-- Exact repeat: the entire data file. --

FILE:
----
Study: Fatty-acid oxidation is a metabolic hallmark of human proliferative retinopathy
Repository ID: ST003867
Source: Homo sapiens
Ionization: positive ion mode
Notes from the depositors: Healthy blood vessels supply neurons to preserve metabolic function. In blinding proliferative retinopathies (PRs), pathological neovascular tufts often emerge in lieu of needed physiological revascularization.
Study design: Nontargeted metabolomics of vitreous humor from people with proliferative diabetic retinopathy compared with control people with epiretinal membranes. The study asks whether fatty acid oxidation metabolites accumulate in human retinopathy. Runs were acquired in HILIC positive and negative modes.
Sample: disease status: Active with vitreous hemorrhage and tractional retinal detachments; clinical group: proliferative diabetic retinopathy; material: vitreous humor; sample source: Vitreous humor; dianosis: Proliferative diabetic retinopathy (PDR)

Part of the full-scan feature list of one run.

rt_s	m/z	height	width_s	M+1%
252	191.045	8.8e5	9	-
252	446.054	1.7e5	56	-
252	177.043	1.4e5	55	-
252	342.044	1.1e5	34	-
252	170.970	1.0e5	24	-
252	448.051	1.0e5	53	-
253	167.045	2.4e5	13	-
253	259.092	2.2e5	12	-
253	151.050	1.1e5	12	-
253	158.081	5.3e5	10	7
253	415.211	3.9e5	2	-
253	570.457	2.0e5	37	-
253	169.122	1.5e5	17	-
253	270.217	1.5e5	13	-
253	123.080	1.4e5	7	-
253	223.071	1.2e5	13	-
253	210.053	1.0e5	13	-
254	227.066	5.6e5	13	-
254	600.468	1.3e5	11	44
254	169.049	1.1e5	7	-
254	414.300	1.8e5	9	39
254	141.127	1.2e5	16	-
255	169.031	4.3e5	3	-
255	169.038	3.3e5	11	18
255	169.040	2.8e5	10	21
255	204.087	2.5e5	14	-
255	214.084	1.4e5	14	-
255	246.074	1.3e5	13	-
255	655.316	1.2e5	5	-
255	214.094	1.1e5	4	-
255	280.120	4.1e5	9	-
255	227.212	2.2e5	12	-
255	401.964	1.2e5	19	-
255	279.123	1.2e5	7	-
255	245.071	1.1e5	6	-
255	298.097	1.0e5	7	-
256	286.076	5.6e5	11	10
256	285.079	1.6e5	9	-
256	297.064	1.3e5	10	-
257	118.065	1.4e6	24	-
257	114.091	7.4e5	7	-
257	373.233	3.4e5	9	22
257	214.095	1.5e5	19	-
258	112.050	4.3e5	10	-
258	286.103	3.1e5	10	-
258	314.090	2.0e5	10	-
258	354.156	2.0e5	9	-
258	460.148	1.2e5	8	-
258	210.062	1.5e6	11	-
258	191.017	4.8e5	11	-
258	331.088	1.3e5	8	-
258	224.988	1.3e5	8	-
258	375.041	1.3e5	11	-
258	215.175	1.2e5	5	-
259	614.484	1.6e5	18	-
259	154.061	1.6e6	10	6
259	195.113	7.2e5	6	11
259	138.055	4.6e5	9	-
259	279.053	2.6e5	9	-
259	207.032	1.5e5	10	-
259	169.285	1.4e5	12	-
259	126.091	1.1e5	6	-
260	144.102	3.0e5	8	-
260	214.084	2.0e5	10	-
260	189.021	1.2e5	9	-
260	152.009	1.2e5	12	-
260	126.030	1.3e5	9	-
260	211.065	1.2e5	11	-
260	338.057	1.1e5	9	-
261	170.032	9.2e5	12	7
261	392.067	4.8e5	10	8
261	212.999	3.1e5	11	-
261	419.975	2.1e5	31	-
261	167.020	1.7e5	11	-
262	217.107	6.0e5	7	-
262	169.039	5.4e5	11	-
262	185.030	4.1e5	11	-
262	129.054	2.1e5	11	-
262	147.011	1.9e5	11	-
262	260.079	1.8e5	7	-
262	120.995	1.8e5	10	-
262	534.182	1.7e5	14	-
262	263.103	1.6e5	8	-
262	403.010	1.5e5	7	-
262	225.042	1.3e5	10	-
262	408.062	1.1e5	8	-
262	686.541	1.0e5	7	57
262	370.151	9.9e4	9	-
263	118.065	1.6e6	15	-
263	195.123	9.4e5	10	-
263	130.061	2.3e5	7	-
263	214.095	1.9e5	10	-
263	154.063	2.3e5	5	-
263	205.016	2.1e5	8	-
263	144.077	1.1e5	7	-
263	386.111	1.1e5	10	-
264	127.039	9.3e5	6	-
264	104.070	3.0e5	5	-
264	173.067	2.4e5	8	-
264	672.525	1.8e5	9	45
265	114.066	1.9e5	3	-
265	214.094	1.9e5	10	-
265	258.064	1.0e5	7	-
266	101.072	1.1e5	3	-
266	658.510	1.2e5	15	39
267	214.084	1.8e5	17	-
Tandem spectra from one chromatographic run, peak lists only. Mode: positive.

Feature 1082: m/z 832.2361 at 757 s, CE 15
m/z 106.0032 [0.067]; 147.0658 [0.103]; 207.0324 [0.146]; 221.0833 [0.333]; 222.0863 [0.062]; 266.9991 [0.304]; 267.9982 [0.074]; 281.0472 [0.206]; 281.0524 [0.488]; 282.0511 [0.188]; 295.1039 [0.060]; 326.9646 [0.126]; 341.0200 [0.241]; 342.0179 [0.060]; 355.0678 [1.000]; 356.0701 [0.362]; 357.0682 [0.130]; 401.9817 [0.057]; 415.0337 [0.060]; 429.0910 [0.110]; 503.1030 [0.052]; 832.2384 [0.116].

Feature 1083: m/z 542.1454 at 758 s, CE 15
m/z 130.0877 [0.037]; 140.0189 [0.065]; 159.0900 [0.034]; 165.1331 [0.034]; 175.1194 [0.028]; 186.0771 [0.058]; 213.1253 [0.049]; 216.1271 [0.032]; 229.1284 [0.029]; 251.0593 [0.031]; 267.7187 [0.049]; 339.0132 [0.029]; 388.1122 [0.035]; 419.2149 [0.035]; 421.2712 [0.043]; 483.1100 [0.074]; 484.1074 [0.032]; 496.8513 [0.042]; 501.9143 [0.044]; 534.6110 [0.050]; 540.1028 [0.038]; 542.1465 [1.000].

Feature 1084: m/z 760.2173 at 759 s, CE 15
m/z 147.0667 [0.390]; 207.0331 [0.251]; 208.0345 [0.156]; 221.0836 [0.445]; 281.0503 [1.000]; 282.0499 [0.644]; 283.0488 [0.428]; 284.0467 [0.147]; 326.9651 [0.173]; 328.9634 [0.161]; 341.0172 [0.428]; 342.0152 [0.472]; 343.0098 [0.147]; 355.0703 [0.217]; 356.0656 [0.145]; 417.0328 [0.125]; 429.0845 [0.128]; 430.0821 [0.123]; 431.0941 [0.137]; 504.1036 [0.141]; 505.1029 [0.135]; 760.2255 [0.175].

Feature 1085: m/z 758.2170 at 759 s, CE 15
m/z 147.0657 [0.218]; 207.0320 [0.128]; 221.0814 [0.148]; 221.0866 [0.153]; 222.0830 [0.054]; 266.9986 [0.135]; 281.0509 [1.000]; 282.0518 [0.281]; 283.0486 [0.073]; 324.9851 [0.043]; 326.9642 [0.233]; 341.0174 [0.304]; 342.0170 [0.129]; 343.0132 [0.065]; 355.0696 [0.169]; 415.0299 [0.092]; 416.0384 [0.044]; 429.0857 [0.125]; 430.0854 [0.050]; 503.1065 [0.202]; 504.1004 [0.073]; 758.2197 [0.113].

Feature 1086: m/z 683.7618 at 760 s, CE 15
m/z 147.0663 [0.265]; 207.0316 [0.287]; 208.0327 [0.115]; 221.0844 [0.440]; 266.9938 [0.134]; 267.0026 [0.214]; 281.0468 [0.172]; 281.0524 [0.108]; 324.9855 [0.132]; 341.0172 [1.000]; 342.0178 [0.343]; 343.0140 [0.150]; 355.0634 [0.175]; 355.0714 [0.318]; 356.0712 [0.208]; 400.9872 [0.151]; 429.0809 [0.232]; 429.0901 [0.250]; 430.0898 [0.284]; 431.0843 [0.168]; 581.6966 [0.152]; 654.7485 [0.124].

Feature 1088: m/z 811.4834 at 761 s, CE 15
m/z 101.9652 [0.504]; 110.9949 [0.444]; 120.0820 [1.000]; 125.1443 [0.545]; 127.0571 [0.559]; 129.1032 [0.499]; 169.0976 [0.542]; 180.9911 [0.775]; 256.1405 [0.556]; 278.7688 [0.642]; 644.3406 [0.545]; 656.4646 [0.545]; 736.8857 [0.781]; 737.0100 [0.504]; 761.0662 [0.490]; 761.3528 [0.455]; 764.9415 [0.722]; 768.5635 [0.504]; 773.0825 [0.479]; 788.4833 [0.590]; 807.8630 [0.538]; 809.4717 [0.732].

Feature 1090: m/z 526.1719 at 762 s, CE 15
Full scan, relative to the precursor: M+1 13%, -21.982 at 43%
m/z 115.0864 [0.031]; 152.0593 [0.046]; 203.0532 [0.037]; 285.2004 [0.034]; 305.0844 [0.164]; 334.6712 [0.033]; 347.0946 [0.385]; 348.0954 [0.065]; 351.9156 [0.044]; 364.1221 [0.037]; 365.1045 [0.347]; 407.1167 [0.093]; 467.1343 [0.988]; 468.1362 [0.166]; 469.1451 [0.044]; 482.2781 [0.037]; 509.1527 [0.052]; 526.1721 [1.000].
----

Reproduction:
Study: Fatty-acid oxidation is a metabolic hallmark of human proliferative retinopathy
Repository ID: ST003867
Source: Homo sapiens
Ionization: positive ion mode
Notes from the depositors: Healthy blood vessels supply neurons to preserve metabolic function. In blinding proliferative retinopathies (PRs), pathological neovascular tufts often emerge in lieu of needed physiological revascularization.
Study design: Nontargeted metabolomics of vitreous humor from people with proliferative diabetic retinopathy compared with control people with epiretinal membranes. The study asks whether fatty acid oxidation metabolites accumulate in human retinopathy. Runs were acquired in HILIC positive and negative modes.
Sample: disease status: Active with vitreous hemorrhage and tractional retinal detachments; clinical group: proliferative diabetic retinopathy; material: vitreous humor; sample source: Vitreous humor; dianosis: Proliferative diabetic retinopathy (PDR)

Part of the full-scan feature list of one run.

rt_s	m/z	height	width_s	M+1%
252	191.045	8.8e5	9	-
252	446.054	1.7e5	56	-
252	177.043	1.4e5	55	-
252	342.044	1.1e5	34	-
252	170.970	1.0e5	24	-
252	448.051	1.0e5	53	-
253	167.045	2.4e5	13	-
253	259.092	2.2e5	12	-
253	151.050	1.1e5	12	-
253	158.081	5.3e5	10	7
253	415.211	3.9e5	2	-
253	570.457	2.0e5	37	-
253	169.122	1.5e5	17	-
253	270.217	1.5e5	13	-
253	123.080	1.4e5	7	-
253	223.071	1.2e5	13	-
253	210.053	1.0e5	13	-
254	227.066	5.6e5	13	-
254	600.468	1.3e5	11	44
254	169.049	1.1e5	7	-
254	414.300	1.8e5	9	39
254	141.127	1.2e5	16	-
255	169.031	4.3e5	3	-
255	169.038	3.3e5	11	18
255	169.040	2.8e5	10	21
255	204.087	2.5e5	14	-
255	214.084	1.4e5	14	-
255	246.074	1.3e5	13	-
255	655.316	1.2e5	5	-
255	214.094	1.1e5	4	-
255	280.120	4.1e5	9	-
255	227.212	2.2e5	12	-
255	401.964	1.2e5	19	-
255	279.123	1.2e5	7	-
255	245.071	1.1e5	6	-
255	298.097	1.0e5	7	-
256	286.076	5.6e5	11	10
256	285.079	1.6e5	9	-
256	297.064	1.3e5	10	-
257	118.065	1.4e6	24	-
257	114.091	7.4e5	7	-
257	373.233	3.4e5	9	22
257	214.095	1.5e5	19	-
258	112.050	4.3e5	10	-
258	286.103	3.1e5	10	-
258	314.090	2.0e5	10	-
258	354.156	2.0e5	9	-
258	460.148	1.2e5	8	-
258	210.062	1.5e6	11	-
258	191.017	4.8e5	11	-
258	331.088	1.3e5	8	-
258	224.988	1.3e5	8	-
258	375.041	1.3e5	11	-
258	215.175	1.2e5	5	-
259	614.484	1.6e5	18	-
259	154.061	1.6e6	10	6
259	195.113	7.2e5	6	11
259	138.055	4.6e5	9	-
259	279.053	2.6e5	9	-
259	207.032	1.5e5	10	-
259	169.285	1.4e5	12	-
259	126.091	1.1e5	6	-
260	144.102	3.0e5	8	-
260	214.084	2.0e5	10	-
260	189.021	1.2e5	9	-
260	152.009	1.2e5	12	-
260	126.030	1.3e5	9	-
260	211.065	1.2e5	11	-
260	338.057	1.1e5	9	-
261	170.032	9.2e5	12	7
261	392.067	4.8e5	10	8
261	212.999	3.1e5	11	-
261	419.975	2.1e5	31	-
261	167.020	1.7e5	11	-
262	217.107	6.0e5	7	-
262	169.039	5.4e5	11	-
262	185.030	4.1e5	11	-
262	129.054	2.1e5	11	-
262	147.011	1.9e5	11	-
262	260.079	1.8e5	7	-
262	120.995	1.8e5	10	-
262	534.182	1.7e5	14	-
262	263.103	1.6e5	8	-
262	403.010	1.5e5	7	-
262	225.042	1.3e5	10	-
262	408.062	1.1e5	8	-
262	686.541	1.0e5	7	57
262	370.151	9.9e4	9	-
263	118.065	1.6e6	15	-
263	195.123	9.4e5	10	-
263	130.061	2.3e5	7	-
263	214.095	1.9e5	10	-
263	154.063	2.3e5	5	-
263	205.016	2.1e5	8	-
263	144.077	1.1e5	7	-
263	386.111	1.1e5	10	-
264	127.039	9.3e5	6	-
264	104.070	3.0e5	5	-
264	173.067	2.4e5	8	-
264	672.525	1.8e5	9	45
265	114.066	1.9e5	3	-
265	214.094	1.9e5	10	-
265	258.064	1.0e5	7	-
266	101.072	1.1e5	3	-
266	658.510	1.2e5	15	39
267	214.084	1.8e5	17	-
Tandem spectra from one chromatographic run, peak lists only. Mode: positive.

Feature 1082: m/z 832.2361 at 757 s, CE 15
m/z 106.0032 [0.067]; 147.0658 [0.103]; 207.0324 [0.146]; 221.0833 [0.333]; 222.0863 [0.062]; 266.9991 [0.304]; 267.9982 [0.074]; 281.0472 [0.206]; 281.0524 [0.488]; 282.0511 [0.188]; 295.1039 [0.060]; 326.9646 [0.126]; 341.0200 [0.241]; 342.0179 [0.060]; 355.0678 [1.000]; 356.0701 [0.362]; 357.0682 [0.130]; 401.9817 [0.057]; 415.0337 [0.060]; 429.0910 [0.110]; 503.1030 [0.052]; 832.2384 [0.116].

Feature 1083: m/z 542.1454 at 758 s, CE 15
m/z 130.0877 [0.037]; 140.0189 [0.065]; 159.0900 [0.034]; 165.1331 [0.034]; 175.1194 [0.028]; 186.0771 [0.058]; 213.1253 [0.049]; 216.1271 [0.032]; 229.1284 [0.029]; 251.0593 [0.031]; 267.7187 [0.049]; 339.0132 [0.029]; 388.1122 [0.035]; 419.2149 [0.035]; 421.2712 [0.043]; 483.1100 [0.074]; 484.1074 [0.032]; 496.8513 [0.042]; 501.9143 [0.044]; 534.6110 [0.050]; 540.1028 [0.038]; 542.1465 [1.000].

Feature 1084: m/z 760.2173 at 759 s, CE 15
m/z 147.0667 [0.390]; 207.0331 [0.251]; 208.0345 [0.156]; 221.0836 [0.445]; 281.0503 [1.000]; 282.0499 [0.644]; 283.0488 [0.428]; 284.0467 [0.147]; 326.9651 [0.173]; 328.9634 [0.161]; 341.0172 [0.428]; 342.0152 [0.472]; 343.0098 [0.147]; 355.0703 [0.217]; 356.0656 [0.145]; 417.0328 [0.125]; 429.0845 [0.128]; 430.0821 [0.123]; 431.0941 [0.137]; 504.1036 [0.141]; 505.1029 [0.135]; 760.2255 [0.175].

Feature 1085: m/z 758.2170 at 759 s, CE 15
m/z 147.0657 [0.218]; 207.0320 [0.128]; 221.0814 [0.148]; 221.0866 [0.153]; 222.0830 [0.054]; 266.9986 [0.135]; 281.0509 [1.000]; 282.0518 [0.281]; 283.0486 [0.073]; 324.9851 [0.043]; 326.9642 [0.233]; 341.0174 [0.304]; 342.0170 [0.129]; 343.0132 [0.065]; 355.0696 [0.169]; 415.0299 [0.092]; 416.0384 [0.044]; 429.0857 [0.125]; 430.0854 [0.050]; 503.1065 [0.202]; 504.1004 [0.073]; 758.2197 [0.113].

Feature 1086: m/z 683.7618 at 760 s, CE 15
m/z 147.0663 [0.265]; 207.0316 [0.287]; 208.0327 [0.115]; 221.0844 [0.440]; 266.9938 [0.134]; 267.0026 [0.214]; 281.0468 [0.172]; 281.0524 [0.108]; 324.9855 [0.132]; 341.0172 [1.000]; 342.0178 [0.343]; 343.0140 [0.150]; 355.0634 [0.175]; 355.0714 [0.318]; 356.0712 [0.208]; 400.9872 [0.151]; 429.0809 [0.232]; 429.0901 [0.250]; 430.0898 [0.284]; 431.0843 [0.168]; 581.6966 [0.152]; 654.7485 [0.124].

Feature 1088: m/z 811.4834 at 761 s, CE 15
m/z 101.9652 [0.504]; 110.9949 [0.444]; 120.0820 [1.000]; 125.1443 [0.545]; 127.0571 [0.559]; 129.1032 [0.499]; 169.0976 [0.542]; 180.9911 [0.775]; 256.1405 [0.556]; 278.7688 [0.642]; 644.3406 [0.545]; 656.4646 [0.545]; 736.8857 [0.781]; 737.0100 [0.504]; 761.0662 [0.490]; 761.3528 [0.455]; 764.9415 [0.722]; 768.5635 [0.504]; 773.0825 [0.479]; 788.4833 [0.590]; 807.8630 [0.538]; 809.4717 [0.732].

Feature 1090: m/z 526.1719 at 762 s, CE 15
Full scan, relative to the precursor: M+1 13%, -21.982 at 43%
m/z 115.0864 [0.031]; 152.0593 [0.046]; 203.0532 [0.037]; 285.2004 [0.034]; 305.0844 [0.164]; 334.6712 [0.033]; 347.0946 [0.385]; 348.0954 [0.065]; 351.9156 [0.044]; 364.1221 [0.037]; 365.1045 [0.347]; 407.1167 [0.093]; 467.1343 [0.988]; 468.1362 [0.166]; 469.1451 [0.044]; 482.2781 [0.037]; 509.1527 [0.052]; 526.1721 [1.000].